This post updates my post of 17 Feb 2009.
I have recently found that the search engine at darwin-online.org is not perfect. If you search for “helic” on the whole darwin-online.org site, you’ll draw a blank. I had then also forgotten something I had known for a long time: that Darwin did discuss Heliconius and other mimetic butterflies in the Descent of Man and Selection in Relation to Sex.
Darwin was trying to explain bright coloration, and birds and butterflies were among his main empirical examples. Bright colours in many butterflies are characteristic of males, and can be explained by sexual selection.
However, heliconians and danaines are more or less sexually monomorphic. So why are these butterflies brightly coloured? Warning colours and mimicry provide an alternative explanation of bright coloration not involved with sexual selection. See: http://darwin-online.org.uk/content/frameset?itemID=F944&viewtype=text&pageseq=1 and search for “helic”.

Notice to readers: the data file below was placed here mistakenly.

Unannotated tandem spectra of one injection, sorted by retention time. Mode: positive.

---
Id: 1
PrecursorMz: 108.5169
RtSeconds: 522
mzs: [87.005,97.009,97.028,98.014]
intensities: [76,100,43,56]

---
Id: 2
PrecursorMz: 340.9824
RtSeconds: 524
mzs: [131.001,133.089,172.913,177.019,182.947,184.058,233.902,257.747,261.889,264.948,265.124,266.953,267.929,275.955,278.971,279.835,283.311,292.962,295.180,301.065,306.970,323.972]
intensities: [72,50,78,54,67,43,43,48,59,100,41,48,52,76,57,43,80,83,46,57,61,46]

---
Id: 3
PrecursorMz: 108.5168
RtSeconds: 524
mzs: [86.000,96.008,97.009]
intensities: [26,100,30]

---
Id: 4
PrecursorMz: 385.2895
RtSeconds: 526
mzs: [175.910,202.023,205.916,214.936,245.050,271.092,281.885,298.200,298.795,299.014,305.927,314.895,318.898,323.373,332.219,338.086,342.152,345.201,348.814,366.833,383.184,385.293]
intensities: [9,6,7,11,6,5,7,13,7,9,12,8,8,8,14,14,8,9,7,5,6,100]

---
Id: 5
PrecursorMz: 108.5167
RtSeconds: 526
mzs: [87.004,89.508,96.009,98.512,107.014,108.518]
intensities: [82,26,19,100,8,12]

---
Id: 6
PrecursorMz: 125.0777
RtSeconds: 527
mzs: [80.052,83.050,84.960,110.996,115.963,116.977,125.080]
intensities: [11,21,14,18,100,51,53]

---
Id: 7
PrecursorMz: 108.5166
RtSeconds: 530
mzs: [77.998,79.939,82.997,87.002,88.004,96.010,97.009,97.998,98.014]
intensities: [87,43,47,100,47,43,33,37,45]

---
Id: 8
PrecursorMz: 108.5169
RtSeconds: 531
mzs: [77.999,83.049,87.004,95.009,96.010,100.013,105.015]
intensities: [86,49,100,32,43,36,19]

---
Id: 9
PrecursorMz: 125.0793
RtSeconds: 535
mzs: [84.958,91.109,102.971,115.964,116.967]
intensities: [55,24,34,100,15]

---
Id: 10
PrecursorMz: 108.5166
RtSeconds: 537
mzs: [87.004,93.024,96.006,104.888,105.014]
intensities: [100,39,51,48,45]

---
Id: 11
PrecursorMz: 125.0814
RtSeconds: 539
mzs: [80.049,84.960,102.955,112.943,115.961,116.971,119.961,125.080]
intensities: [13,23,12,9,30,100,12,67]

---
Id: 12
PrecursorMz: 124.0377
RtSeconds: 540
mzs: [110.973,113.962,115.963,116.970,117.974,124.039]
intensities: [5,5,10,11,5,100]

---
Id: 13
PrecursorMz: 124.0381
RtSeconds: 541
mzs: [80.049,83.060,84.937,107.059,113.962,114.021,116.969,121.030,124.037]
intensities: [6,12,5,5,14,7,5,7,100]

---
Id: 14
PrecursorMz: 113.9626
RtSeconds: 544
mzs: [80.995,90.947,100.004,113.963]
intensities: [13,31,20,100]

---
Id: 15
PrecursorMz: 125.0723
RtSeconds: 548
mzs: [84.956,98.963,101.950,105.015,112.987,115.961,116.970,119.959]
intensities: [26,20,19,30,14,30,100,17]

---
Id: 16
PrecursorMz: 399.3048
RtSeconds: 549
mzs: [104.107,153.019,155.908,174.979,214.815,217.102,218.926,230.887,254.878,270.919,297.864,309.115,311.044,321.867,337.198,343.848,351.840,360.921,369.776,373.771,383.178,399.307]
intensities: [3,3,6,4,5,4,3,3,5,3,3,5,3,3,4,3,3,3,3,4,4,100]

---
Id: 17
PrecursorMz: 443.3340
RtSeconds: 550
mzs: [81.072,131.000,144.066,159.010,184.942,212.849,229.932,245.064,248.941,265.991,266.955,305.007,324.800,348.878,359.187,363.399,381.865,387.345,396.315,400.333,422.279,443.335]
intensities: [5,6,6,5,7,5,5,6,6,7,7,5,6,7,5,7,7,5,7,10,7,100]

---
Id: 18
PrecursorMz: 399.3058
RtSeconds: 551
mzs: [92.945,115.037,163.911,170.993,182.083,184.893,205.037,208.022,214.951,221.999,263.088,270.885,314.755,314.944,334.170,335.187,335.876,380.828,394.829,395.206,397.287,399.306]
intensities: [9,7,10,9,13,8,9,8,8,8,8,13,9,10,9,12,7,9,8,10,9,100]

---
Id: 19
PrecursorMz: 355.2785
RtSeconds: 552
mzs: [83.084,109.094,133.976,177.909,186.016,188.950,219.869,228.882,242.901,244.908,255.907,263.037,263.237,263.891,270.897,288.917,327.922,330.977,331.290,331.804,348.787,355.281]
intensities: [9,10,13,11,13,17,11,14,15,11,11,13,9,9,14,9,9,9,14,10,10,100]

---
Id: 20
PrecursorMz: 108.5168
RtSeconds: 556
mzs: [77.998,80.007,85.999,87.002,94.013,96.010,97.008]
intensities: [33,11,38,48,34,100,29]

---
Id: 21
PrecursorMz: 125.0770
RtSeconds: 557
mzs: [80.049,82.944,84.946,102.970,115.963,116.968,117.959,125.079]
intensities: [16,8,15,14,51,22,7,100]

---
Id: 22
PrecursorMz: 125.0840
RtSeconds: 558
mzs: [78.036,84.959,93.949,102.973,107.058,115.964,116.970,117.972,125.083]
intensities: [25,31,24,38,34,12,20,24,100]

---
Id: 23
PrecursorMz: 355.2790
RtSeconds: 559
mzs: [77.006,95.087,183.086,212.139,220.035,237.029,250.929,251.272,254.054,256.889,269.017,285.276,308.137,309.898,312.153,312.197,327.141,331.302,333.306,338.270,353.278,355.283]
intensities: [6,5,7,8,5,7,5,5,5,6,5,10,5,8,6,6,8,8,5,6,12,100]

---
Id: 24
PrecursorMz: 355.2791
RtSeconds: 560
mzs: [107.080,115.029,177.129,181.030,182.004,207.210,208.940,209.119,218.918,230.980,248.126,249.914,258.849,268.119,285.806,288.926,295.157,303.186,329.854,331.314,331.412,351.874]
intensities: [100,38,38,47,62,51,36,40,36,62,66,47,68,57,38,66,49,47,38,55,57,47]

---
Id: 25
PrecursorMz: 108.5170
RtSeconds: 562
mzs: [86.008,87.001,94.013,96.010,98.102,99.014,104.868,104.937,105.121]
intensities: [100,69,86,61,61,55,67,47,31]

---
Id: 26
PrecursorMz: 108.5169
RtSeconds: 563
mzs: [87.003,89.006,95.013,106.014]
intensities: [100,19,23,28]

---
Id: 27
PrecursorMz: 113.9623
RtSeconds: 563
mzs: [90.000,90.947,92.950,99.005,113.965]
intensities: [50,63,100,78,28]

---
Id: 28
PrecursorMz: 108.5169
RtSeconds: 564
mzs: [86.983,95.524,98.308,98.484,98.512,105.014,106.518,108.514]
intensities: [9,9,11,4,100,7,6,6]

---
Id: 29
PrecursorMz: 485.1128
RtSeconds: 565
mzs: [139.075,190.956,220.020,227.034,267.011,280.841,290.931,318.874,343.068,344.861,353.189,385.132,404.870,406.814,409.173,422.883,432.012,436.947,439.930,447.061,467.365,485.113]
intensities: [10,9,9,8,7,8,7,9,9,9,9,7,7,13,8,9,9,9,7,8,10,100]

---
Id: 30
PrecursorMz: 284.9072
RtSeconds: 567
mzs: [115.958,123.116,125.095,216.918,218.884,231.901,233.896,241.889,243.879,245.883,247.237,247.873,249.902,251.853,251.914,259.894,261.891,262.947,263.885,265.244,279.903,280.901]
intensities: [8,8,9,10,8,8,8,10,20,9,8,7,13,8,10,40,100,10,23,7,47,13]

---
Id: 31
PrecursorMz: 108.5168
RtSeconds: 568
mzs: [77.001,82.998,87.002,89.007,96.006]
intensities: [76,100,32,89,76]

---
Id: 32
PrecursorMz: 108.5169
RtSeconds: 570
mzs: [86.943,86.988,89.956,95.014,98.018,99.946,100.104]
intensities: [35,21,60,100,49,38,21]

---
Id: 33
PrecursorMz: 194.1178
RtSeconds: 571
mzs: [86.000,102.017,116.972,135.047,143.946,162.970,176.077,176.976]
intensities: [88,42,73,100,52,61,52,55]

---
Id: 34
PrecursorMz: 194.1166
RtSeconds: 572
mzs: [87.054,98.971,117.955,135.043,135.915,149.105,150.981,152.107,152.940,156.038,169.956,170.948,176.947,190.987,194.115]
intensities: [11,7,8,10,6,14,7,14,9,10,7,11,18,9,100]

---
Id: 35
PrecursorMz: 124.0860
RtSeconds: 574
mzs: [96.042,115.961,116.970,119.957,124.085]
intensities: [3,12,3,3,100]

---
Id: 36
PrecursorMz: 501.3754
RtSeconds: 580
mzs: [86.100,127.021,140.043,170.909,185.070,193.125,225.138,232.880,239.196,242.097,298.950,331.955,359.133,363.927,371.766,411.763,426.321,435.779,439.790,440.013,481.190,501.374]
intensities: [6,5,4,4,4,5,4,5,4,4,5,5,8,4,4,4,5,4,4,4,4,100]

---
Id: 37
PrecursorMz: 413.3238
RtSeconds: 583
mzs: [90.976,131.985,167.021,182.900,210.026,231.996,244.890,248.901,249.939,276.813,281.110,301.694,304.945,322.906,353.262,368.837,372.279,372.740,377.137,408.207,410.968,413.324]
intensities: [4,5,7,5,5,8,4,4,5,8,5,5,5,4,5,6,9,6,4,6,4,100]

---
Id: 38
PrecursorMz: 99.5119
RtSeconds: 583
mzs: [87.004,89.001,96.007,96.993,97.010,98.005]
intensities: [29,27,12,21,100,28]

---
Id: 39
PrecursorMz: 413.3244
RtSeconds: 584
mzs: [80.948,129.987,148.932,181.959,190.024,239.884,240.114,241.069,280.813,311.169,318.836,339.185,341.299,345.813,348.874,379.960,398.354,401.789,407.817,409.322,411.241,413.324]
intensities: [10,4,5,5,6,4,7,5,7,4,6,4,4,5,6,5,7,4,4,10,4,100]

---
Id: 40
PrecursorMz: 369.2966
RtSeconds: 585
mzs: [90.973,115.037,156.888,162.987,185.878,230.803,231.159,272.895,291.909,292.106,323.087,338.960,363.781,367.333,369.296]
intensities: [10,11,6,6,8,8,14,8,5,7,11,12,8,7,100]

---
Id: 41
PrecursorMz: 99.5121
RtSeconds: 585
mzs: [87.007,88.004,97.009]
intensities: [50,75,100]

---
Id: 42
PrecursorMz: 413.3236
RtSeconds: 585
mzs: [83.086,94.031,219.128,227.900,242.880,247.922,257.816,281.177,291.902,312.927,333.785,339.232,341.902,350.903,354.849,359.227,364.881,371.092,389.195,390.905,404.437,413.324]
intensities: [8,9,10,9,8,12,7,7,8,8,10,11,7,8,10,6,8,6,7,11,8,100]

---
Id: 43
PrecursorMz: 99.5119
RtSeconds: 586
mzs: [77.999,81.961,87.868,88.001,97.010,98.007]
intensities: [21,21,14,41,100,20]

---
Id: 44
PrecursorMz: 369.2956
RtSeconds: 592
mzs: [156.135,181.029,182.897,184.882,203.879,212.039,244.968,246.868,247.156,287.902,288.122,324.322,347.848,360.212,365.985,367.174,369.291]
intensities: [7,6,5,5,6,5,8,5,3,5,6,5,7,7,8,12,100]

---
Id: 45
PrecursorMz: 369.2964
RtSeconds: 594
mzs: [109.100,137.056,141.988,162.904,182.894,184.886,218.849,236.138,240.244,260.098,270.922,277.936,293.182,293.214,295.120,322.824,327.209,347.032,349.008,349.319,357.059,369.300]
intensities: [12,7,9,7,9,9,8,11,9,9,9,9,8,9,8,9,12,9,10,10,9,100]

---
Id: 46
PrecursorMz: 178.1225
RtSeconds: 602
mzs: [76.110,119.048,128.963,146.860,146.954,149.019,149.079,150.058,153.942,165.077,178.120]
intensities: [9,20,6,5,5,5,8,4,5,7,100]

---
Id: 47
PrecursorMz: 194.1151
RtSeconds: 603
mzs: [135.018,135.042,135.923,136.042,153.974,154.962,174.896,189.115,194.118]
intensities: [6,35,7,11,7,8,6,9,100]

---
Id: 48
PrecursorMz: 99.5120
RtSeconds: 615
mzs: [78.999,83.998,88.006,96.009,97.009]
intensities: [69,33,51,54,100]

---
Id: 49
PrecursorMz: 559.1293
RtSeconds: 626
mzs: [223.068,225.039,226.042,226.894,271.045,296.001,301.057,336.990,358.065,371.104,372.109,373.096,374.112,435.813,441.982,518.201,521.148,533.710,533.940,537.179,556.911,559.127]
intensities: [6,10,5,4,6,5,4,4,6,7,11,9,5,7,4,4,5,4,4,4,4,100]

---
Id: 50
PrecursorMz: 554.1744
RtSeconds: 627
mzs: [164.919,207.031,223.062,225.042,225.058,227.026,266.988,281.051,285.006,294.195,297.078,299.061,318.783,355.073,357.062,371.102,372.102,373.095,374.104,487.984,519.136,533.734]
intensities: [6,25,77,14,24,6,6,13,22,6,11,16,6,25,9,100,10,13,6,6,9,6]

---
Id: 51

This is also where Darwin recounts how Wallace in the 1860s solved the problem for him of bright colours in caterpillars (which have no sex, and so couldn’t be sexually selected!). They were warningly coloured.